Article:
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Ferrari Sales Slow Yet Profits Still Soar

 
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Ferrari headquarters in Maranello, Italy

Ferrari headquarters in Maranello, Italy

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Back in May, Ferrari made the announcement it would target maximum sales of 7,000 cars this year, down from 7,318 sales in 2012, in order to improve the exclusivity of the marque while at the same time protect its margins and residual values for its customers.

Ferrari has now released its first financial data since implementing the strategy and so far it looks to be working.

Sales in the first six months of the year totaled 3,767 cars, which was still an increase of 2.8 percent on last year’s results for the period, though the growth was lower and will continue to shrink as the remainder of the year unfolds.

Despite this slower rate of growth in sales, and revenues growing by around 7 percent, profit before taxes managed to soar 22 percent to $232.5 million. The company’s net cash position is also the best ever recorded: $1.6 billion despite high investment in new products such as the technology for the LaFerrari supercar.

As Ferrari notes, while the effect of the reduced volumes will become clearer in the second half of the year, it is already being felt in smaller growth in volumes which are being matched by the significant increase in profit.

Those profits are being generated from new services like the Tailor-Made Program and the Ferrari Classiche restoration program.  There were also significant gains from Ferrari’s licensing, retail and e-commerce businesses as well as from record visitor numbers to the official Ferrari Museum in Maranello, Italy.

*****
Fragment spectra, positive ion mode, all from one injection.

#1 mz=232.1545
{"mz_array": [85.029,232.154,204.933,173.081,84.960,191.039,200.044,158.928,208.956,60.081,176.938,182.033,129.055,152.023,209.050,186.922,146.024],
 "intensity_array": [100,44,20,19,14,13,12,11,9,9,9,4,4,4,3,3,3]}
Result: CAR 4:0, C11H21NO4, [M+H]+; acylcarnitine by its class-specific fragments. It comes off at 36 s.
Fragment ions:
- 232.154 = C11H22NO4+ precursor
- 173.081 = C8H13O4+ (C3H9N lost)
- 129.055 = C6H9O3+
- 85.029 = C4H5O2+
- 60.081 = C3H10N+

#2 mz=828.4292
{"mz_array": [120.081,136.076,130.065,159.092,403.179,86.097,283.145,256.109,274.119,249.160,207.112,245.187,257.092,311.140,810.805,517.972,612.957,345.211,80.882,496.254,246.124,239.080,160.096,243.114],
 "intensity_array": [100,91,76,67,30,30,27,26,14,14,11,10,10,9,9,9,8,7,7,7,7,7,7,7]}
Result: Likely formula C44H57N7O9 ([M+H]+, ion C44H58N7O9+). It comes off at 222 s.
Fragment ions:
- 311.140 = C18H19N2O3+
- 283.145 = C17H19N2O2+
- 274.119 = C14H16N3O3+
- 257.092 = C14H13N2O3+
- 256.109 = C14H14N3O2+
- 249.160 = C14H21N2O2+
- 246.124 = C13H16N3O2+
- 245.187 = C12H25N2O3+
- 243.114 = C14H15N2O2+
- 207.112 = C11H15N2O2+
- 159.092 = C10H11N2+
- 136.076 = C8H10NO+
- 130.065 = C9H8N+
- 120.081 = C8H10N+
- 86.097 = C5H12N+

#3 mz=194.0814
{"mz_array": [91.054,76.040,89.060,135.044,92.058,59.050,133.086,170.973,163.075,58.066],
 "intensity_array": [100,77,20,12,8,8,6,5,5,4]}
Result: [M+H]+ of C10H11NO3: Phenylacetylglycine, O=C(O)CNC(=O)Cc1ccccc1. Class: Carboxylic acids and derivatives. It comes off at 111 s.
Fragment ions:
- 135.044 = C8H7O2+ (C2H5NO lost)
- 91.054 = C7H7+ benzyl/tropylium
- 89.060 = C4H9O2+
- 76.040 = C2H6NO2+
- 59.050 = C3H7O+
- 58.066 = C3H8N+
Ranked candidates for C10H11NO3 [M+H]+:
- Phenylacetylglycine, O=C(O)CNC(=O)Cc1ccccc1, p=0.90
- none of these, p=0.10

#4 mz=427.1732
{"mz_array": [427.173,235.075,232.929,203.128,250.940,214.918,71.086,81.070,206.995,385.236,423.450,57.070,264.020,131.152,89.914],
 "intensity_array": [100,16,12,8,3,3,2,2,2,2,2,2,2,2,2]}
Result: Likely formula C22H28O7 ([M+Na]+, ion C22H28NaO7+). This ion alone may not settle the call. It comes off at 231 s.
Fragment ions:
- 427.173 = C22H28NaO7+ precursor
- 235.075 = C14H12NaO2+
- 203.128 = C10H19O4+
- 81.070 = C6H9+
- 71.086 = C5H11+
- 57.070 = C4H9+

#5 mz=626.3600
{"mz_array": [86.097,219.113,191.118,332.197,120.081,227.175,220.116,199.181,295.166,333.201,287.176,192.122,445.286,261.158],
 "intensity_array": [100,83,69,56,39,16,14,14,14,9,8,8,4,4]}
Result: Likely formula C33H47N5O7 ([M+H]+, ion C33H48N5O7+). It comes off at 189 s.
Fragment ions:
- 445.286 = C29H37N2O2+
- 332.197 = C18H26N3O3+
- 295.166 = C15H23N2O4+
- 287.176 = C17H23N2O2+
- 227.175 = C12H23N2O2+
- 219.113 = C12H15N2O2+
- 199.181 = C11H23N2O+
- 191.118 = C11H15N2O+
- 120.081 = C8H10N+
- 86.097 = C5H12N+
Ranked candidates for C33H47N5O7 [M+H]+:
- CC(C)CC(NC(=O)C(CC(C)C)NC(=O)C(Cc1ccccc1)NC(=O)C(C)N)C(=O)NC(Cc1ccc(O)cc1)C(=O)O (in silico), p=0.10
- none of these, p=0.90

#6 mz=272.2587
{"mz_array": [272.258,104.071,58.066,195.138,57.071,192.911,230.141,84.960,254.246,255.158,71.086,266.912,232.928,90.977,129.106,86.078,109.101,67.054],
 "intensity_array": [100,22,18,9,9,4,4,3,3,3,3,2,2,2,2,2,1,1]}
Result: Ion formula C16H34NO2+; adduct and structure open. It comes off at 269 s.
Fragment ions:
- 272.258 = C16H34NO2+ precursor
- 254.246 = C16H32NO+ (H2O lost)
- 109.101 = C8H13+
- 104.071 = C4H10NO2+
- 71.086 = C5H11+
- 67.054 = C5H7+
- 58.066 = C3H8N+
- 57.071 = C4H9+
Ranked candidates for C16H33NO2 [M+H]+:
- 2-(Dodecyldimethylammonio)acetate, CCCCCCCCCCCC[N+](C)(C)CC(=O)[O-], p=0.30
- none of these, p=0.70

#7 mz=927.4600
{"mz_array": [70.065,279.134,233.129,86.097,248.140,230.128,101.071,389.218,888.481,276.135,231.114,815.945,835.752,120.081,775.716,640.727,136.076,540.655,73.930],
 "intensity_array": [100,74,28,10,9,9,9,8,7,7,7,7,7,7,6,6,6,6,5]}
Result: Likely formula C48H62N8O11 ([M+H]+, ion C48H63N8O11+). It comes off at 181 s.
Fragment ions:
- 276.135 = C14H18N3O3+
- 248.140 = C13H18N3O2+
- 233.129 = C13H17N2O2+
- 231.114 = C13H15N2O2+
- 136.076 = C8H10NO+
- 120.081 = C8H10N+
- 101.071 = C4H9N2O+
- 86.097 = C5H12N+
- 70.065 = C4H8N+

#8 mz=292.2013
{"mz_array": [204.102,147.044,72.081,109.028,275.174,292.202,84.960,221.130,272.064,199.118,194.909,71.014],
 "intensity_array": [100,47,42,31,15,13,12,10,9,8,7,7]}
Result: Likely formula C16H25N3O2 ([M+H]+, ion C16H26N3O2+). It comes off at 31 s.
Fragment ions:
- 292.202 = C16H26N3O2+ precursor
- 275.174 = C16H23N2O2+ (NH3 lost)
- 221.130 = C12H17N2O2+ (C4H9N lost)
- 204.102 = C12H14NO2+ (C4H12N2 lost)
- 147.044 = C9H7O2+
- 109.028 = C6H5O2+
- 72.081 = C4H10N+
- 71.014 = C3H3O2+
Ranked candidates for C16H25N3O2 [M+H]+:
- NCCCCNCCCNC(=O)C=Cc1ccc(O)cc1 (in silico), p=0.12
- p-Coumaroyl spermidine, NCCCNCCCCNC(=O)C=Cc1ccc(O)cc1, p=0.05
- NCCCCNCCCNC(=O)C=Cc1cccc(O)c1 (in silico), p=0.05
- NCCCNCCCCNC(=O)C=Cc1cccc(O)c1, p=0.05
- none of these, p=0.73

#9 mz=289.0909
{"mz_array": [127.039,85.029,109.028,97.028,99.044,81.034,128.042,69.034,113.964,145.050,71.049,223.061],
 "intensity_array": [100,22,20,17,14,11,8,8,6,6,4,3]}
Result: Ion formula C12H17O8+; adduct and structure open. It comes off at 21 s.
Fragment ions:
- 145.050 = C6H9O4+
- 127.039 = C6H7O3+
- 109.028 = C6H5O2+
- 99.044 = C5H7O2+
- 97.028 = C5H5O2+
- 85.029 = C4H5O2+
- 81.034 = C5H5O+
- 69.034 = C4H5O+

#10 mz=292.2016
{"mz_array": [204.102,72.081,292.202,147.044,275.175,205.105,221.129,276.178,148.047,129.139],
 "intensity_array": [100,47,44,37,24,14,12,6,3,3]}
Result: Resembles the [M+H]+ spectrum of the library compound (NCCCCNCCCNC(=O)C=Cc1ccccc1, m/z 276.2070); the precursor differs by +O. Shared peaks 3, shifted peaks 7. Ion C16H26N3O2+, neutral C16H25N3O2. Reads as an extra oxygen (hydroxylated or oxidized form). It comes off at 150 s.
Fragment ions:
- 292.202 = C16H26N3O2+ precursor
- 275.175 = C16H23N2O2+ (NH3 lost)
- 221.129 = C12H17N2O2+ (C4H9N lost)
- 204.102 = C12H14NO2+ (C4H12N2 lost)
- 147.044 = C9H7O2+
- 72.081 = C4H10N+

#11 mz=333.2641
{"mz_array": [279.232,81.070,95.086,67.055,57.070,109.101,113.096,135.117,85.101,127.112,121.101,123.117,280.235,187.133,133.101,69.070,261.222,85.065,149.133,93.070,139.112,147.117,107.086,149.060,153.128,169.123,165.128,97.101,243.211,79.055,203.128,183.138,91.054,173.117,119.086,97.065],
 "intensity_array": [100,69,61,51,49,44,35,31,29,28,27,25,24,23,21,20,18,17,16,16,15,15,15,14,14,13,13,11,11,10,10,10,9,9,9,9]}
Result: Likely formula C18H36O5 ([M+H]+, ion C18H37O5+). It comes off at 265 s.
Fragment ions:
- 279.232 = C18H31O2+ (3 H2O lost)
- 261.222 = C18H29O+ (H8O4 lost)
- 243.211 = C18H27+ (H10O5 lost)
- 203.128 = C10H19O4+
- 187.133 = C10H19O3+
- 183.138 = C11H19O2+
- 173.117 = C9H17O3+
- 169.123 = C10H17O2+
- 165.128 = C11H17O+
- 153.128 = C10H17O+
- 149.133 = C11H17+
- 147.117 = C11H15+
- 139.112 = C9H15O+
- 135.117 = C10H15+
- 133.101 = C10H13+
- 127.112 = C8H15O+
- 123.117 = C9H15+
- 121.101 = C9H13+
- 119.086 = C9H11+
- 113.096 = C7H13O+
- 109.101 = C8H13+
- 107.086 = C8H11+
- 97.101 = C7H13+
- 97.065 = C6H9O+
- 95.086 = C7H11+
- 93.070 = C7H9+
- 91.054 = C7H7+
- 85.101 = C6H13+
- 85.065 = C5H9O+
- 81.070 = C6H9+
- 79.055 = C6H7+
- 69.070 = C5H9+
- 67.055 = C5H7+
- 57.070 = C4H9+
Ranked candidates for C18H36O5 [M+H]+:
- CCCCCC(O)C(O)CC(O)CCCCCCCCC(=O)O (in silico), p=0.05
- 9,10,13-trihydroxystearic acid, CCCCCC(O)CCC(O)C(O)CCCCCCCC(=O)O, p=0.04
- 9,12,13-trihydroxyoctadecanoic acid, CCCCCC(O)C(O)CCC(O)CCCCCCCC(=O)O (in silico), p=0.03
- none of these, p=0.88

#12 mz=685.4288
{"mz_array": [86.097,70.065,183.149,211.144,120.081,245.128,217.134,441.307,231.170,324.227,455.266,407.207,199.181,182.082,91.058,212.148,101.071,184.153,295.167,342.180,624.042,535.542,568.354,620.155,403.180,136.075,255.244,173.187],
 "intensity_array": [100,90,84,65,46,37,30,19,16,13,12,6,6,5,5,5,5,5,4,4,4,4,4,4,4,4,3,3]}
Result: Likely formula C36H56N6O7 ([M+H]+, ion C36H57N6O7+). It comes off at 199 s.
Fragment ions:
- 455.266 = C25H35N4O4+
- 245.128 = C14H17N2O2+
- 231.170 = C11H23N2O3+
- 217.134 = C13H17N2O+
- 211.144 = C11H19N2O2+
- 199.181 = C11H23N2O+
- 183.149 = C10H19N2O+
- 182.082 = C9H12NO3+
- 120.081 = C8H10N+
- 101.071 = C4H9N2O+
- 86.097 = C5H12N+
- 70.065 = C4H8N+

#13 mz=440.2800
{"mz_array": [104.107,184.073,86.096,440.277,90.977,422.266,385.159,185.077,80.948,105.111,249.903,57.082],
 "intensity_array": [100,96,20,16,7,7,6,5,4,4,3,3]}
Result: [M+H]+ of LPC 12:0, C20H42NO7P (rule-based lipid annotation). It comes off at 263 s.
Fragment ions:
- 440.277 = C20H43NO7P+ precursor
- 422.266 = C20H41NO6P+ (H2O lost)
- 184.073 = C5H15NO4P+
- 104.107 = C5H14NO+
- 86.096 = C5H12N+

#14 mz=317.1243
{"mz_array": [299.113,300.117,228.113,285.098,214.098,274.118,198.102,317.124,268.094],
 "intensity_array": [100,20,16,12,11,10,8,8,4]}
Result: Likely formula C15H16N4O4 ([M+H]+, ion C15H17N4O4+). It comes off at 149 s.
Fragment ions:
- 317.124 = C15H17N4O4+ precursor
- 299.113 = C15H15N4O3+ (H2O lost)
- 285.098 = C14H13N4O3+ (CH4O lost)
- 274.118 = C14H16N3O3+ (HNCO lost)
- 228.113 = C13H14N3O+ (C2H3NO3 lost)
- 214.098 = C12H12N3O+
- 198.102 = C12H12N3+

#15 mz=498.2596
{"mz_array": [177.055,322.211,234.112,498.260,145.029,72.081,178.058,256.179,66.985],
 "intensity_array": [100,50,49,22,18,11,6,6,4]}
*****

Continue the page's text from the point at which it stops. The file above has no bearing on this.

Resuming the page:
The good news is that more Ferraris are still being delivered to the U.S. Sales here, including those from Canada, were up 9 percent to 1,048 cars over the first half of the year. Despite the automaker’s decision to reduce sales, short-term forecasts suggest that there will be a slight increase over the next few months to avoid lengthening the waiting list to over two years.

The countries where sales have decreased substantially have been Italy, due to the economic crisis and the targeted crackdown on tax evaders, and China. Ferrari says the slowdown in China is primarily due to reduced sales in Hong Kong due both to a decision by the automaker to reduce deliveries but also because of fears of a tightening up of taxes on luxury goods.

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